January 12, 2002

Jenny Toomey "Antidote"

Please forgive Jenny Toomey. It seems that the hardest working woman in indie-rock showbiz hasn't had the time to make music. From her days as punk-rock grrrl of Tsunami, to the atmospheric folk of Liquorice and the suave indie-pop soul of Grenadine, Jenny spent most of the 1990s making tons of music. While she was doing all of that, she was also running Simple Machines, not to mention all of the day jobs, tours, volunteer work, music writing, political activating, and, most recently, her support and work with low-bandwith radio and her Future of Music organization, which is carrying her torch of DIY aesthetics set forth in her Mechanic's Guide to releasing and making your own music. So if Ms. Toomey hasn't had the time to make a record, I'm sure you'll understand why

That she's been gone doesn't mean that she's been forgotten, nor has she forgotten the reason she's here: music. Antidote is her "return to form," as well as her solo debut. First things first: don't be put off by Antidote's double-albumness. It's not so much a double album as you'd like to think. Instead, it's a collection of recordings from two separate recording sessions in two separate cities---Chicago and Nashville. An inspired decision; while both CD's could easily fit on to one CD, the sessions work so much better when heard separately.

As you might expect, the two cities' musical backgrounds reflect heavily on Antidote. The first disk, "Chicago," is the Jenny we've come to love and expect. It's a rockin' affair, with a little bit of jazz influence. She's brought along some impressively talented friends, too: Andrew Bird plays violin, viola, and sings; Edith Frost and Johnny Navin sing backup, and Dave Trumfio recorded the affair. At times, you can't help but think of the sorely-missed Grenadine, whose jazzy indie pop was the first indication that Jenny had the torch-song spirit. Two of the songs, "Clear Cuts" and "Useless Excuses," are throwbacks from her Liquorice days, though that's not a bad thing. In fact, the entire album sounds like it could have easily been the follow-up to Liquorice's sole Listening Cap.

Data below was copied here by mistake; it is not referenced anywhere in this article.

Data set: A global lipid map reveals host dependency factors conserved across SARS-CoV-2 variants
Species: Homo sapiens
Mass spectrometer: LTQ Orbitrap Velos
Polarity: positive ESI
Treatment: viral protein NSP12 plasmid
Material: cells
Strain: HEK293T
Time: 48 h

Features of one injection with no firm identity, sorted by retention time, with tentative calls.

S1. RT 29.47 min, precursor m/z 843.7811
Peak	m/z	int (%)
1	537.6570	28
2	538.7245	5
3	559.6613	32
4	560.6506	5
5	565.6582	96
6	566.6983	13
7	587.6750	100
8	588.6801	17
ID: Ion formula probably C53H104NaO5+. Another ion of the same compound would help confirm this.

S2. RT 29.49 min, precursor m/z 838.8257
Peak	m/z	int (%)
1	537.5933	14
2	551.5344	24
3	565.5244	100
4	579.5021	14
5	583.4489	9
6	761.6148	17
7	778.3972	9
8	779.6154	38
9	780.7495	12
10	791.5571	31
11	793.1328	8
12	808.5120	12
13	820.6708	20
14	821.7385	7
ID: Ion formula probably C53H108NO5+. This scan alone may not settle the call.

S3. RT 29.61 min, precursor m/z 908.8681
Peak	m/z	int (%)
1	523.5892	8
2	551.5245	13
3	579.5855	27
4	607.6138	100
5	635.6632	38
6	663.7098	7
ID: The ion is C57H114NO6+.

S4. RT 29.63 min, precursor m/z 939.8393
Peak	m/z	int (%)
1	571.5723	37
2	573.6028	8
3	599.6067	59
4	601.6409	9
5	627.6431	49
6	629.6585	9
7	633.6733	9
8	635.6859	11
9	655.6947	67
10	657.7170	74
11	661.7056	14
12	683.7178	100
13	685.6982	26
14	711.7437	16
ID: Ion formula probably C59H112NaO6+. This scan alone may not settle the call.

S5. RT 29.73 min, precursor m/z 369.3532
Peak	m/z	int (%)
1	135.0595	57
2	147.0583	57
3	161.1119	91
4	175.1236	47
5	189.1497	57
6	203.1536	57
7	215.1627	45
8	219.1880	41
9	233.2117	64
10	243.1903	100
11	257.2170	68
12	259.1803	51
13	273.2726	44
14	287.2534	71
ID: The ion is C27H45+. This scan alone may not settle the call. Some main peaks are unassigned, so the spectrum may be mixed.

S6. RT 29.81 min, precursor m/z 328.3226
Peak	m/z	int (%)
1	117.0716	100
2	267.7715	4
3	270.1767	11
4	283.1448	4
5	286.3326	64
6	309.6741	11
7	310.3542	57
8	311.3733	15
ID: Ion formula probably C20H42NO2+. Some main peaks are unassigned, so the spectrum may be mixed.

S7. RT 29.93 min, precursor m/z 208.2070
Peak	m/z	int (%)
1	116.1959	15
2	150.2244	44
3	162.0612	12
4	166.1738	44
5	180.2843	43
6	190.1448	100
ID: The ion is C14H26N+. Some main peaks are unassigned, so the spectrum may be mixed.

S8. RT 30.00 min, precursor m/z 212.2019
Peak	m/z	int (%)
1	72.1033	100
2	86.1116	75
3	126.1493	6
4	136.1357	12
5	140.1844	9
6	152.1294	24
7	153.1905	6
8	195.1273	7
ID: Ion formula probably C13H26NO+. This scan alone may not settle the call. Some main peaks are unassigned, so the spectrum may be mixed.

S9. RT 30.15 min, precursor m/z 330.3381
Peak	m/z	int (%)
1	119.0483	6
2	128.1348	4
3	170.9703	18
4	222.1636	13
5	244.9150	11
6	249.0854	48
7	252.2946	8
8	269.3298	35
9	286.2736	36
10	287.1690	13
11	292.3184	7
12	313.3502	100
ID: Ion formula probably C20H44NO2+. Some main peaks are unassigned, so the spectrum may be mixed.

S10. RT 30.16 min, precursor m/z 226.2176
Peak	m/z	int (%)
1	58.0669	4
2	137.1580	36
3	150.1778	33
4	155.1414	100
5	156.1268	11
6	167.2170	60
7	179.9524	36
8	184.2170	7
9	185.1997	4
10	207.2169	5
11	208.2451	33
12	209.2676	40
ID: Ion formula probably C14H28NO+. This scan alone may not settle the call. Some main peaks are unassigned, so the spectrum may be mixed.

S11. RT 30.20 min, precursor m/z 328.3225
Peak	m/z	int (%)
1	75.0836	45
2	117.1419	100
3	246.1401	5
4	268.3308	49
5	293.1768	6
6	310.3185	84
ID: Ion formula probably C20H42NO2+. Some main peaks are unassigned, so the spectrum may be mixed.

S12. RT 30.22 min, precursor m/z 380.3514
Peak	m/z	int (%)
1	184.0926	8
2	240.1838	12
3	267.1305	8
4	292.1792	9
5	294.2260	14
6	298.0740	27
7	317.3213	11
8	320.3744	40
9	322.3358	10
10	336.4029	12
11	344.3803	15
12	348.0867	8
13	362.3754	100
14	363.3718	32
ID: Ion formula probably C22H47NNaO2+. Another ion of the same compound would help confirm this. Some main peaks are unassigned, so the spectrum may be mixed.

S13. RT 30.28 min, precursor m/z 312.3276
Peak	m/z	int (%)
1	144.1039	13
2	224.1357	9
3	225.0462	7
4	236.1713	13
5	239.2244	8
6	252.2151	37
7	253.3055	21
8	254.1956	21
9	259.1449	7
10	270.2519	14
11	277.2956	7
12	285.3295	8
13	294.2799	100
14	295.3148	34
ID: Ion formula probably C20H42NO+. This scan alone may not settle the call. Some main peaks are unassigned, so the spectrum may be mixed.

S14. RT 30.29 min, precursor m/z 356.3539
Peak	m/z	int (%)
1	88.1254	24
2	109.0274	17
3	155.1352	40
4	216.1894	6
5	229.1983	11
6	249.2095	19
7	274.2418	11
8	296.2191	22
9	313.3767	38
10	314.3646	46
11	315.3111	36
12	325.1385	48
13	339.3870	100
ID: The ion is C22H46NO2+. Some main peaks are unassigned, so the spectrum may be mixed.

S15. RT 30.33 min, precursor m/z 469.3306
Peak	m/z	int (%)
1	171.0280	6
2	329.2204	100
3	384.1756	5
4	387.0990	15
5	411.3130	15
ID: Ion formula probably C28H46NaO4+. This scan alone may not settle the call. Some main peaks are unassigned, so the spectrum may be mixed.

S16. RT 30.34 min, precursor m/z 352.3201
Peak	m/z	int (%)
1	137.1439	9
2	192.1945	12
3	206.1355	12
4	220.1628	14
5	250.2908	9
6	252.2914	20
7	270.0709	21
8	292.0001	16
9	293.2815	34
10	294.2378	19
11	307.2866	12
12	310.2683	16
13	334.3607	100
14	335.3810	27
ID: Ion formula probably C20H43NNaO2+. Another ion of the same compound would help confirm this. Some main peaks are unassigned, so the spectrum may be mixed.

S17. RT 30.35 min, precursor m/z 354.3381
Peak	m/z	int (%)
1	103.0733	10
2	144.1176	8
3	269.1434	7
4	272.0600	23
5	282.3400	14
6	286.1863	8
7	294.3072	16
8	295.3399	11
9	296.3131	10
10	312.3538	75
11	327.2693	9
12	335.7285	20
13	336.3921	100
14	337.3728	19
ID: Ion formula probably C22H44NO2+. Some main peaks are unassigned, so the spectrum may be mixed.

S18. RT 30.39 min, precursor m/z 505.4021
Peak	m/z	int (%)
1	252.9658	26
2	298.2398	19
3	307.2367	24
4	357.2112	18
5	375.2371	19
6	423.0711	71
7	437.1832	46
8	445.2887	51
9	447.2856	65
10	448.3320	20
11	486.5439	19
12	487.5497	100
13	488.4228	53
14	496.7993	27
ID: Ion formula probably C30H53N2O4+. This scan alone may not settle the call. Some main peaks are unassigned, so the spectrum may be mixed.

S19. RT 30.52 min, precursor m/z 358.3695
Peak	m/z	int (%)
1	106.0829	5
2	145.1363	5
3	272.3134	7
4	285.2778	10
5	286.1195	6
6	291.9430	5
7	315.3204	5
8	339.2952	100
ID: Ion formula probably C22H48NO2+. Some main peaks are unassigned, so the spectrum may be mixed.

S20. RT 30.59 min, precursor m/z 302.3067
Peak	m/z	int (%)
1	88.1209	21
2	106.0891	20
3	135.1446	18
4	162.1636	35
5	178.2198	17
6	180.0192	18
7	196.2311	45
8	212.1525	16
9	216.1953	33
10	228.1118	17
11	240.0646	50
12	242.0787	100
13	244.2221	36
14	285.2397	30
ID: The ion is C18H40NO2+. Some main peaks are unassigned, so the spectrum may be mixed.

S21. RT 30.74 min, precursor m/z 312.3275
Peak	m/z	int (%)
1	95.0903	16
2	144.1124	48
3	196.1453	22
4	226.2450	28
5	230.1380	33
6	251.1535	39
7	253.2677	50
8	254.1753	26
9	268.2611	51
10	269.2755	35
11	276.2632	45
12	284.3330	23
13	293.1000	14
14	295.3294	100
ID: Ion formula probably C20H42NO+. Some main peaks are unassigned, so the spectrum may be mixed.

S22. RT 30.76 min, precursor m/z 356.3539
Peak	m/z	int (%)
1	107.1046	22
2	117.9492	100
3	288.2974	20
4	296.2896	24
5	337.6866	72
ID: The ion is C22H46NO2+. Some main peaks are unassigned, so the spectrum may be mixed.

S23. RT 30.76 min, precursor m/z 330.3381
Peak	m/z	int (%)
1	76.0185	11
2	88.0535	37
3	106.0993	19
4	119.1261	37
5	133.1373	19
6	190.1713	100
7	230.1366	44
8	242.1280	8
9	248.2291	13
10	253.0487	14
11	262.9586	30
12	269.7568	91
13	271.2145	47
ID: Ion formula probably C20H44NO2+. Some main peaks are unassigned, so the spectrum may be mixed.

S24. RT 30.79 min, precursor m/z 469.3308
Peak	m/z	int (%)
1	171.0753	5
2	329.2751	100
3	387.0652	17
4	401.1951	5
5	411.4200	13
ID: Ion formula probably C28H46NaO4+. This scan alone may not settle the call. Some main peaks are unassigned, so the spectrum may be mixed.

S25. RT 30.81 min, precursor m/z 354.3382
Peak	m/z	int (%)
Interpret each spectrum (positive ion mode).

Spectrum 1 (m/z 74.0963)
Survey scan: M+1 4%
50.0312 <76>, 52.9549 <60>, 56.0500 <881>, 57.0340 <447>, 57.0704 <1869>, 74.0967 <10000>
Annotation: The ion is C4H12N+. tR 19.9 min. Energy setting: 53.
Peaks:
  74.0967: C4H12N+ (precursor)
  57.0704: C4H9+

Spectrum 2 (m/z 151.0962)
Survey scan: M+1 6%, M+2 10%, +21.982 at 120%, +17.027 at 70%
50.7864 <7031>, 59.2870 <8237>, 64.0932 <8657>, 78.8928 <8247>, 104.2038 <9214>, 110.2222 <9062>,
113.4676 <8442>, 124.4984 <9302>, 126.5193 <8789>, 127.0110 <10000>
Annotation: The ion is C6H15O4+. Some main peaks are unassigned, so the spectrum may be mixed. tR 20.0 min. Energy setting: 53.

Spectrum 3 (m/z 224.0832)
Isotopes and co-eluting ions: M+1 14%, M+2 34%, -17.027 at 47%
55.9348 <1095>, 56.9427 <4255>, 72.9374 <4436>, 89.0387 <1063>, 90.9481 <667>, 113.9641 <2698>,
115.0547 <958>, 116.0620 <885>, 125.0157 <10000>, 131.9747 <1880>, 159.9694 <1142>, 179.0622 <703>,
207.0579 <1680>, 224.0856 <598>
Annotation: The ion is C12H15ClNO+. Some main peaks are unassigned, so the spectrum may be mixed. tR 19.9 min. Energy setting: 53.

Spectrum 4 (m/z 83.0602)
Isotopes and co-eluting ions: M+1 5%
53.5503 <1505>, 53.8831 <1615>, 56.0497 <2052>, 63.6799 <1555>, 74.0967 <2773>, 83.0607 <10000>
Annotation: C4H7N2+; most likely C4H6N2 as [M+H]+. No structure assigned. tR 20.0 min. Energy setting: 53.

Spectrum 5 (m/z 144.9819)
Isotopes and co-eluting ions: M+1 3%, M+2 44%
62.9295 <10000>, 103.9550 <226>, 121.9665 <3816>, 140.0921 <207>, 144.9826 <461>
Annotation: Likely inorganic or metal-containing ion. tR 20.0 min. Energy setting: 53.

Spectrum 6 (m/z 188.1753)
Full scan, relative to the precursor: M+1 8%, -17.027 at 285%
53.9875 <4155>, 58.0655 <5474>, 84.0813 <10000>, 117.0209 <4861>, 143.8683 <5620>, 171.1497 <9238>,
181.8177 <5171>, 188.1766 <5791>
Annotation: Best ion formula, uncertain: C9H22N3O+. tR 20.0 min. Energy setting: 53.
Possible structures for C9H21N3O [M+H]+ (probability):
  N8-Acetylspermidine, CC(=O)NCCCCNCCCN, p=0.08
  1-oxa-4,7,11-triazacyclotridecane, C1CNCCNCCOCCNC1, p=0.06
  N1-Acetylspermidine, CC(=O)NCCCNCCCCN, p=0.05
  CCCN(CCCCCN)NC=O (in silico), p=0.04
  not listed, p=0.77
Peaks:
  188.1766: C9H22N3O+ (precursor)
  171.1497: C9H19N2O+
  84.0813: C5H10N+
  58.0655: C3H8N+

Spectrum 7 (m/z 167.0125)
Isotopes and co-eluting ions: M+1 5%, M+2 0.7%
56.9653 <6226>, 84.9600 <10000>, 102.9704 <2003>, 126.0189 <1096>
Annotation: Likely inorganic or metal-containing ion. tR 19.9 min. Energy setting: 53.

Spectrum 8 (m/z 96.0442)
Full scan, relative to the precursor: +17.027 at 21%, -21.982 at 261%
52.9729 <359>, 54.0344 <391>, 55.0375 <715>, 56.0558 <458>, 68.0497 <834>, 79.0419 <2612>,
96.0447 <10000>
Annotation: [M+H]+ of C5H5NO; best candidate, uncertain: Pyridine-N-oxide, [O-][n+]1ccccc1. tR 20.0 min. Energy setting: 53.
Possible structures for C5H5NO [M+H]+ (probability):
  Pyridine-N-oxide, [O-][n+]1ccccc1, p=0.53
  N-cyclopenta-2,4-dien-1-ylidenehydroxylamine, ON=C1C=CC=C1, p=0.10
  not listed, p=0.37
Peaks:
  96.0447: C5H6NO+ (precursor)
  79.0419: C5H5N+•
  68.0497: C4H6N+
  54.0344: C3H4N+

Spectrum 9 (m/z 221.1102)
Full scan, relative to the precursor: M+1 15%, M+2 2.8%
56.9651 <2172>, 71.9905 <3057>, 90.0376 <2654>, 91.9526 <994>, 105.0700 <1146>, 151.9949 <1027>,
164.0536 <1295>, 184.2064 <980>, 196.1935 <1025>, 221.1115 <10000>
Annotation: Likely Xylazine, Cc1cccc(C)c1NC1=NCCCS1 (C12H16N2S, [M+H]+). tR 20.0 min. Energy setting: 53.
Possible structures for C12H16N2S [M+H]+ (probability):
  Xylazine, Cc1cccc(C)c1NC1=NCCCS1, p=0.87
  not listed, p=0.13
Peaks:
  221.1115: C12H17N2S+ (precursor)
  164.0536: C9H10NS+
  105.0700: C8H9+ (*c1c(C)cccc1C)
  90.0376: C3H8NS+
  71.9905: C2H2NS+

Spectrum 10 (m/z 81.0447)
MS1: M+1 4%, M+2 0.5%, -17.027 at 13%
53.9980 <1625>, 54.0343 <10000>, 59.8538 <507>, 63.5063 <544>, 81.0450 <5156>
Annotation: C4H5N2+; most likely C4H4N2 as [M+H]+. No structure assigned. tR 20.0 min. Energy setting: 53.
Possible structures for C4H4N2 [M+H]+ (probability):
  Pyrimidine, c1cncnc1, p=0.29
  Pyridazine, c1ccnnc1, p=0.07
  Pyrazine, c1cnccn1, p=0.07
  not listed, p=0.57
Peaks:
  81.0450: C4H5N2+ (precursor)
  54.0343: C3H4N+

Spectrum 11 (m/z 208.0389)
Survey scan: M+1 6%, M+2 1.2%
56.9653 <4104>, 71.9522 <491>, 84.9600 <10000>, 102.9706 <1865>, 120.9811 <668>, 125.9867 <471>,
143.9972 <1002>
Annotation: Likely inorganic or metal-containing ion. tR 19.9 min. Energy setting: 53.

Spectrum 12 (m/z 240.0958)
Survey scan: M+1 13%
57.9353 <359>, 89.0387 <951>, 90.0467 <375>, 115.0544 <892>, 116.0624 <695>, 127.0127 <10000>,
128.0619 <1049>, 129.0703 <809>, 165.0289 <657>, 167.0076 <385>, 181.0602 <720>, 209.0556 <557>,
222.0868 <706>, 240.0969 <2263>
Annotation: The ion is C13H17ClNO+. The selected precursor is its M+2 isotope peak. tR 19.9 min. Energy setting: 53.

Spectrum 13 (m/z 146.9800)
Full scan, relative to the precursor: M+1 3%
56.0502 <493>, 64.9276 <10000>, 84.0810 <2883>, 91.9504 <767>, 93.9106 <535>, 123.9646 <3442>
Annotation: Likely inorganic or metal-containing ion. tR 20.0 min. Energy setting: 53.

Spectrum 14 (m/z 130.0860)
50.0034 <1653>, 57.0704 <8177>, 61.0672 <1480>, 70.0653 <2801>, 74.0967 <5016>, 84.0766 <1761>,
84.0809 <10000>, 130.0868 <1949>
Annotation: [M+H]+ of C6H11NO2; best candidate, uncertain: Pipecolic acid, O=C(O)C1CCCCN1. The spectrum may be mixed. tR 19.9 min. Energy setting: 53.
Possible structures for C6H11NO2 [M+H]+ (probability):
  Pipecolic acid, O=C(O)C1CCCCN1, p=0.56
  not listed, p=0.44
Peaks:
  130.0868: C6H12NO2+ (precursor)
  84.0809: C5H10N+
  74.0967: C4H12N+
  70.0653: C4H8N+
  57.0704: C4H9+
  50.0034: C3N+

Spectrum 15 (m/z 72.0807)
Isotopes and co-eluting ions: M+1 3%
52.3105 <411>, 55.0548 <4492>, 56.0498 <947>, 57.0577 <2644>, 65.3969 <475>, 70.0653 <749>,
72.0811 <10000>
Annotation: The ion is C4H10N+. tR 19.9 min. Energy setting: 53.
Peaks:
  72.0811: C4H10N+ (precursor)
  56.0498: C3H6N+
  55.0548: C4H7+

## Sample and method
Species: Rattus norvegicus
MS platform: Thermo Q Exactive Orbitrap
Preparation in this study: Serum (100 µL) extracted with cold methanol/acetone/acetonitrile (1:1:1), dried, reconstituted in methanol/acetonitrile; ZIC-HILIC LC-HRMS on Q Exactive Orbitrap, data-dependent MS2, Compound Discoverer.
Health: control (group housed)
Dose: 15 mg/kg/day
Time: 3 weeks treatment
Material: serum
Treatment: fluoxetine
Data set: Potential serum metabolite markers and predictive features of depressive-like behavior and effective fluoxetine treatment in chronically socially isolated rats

If the "Chicago" echoed triumphant the sounds that Jenny's worked so hard to develop over the past decade, then the "Nashville" disk is Jenny setting sail for the future. With a few key players remaining, and joined in part by several members of Lambchop, this second disk wears its country on its sleeve. Slower, sadder, and slightly more dramatic, Toomey belts out such winners as "Unclaimed" and "When You Get Cold" with the soulful tenacity of Patsy Cline and the lushfully lush undertones of Kurt Wagner. This second disk is much more whiskey-stained and smokey than anything she's ever done before, and there's hope that maybe she'll keep on cranking out country-soul for at least a little while longer. Her cover of "Fool for You" by the late Curtis Mayfield is perhaps the greatest surprise on here; you wouldn't expect a whitebread indie-rocker to really reach into her heart and pull it off without a smothering of irony, yet she pulls it off with as much grace and charm as someone who has no use for punk, indie, and internet issues.

Antidote is a return to form from a talented woman who has never really defined her form. Though too short in places, and the contrasts between sessions make you feel that one record is essentially better than the other, instead of being judged together, Antidote is nothing, if not promising. Maybe, just maybe, Jenny won't get too busy with her music-related activities to expand on the promises of Antidote.. Though I doubt she will slow down for one minute, I'm pretty sure that next time in the studio will be fabulous.

--Joseph Kyle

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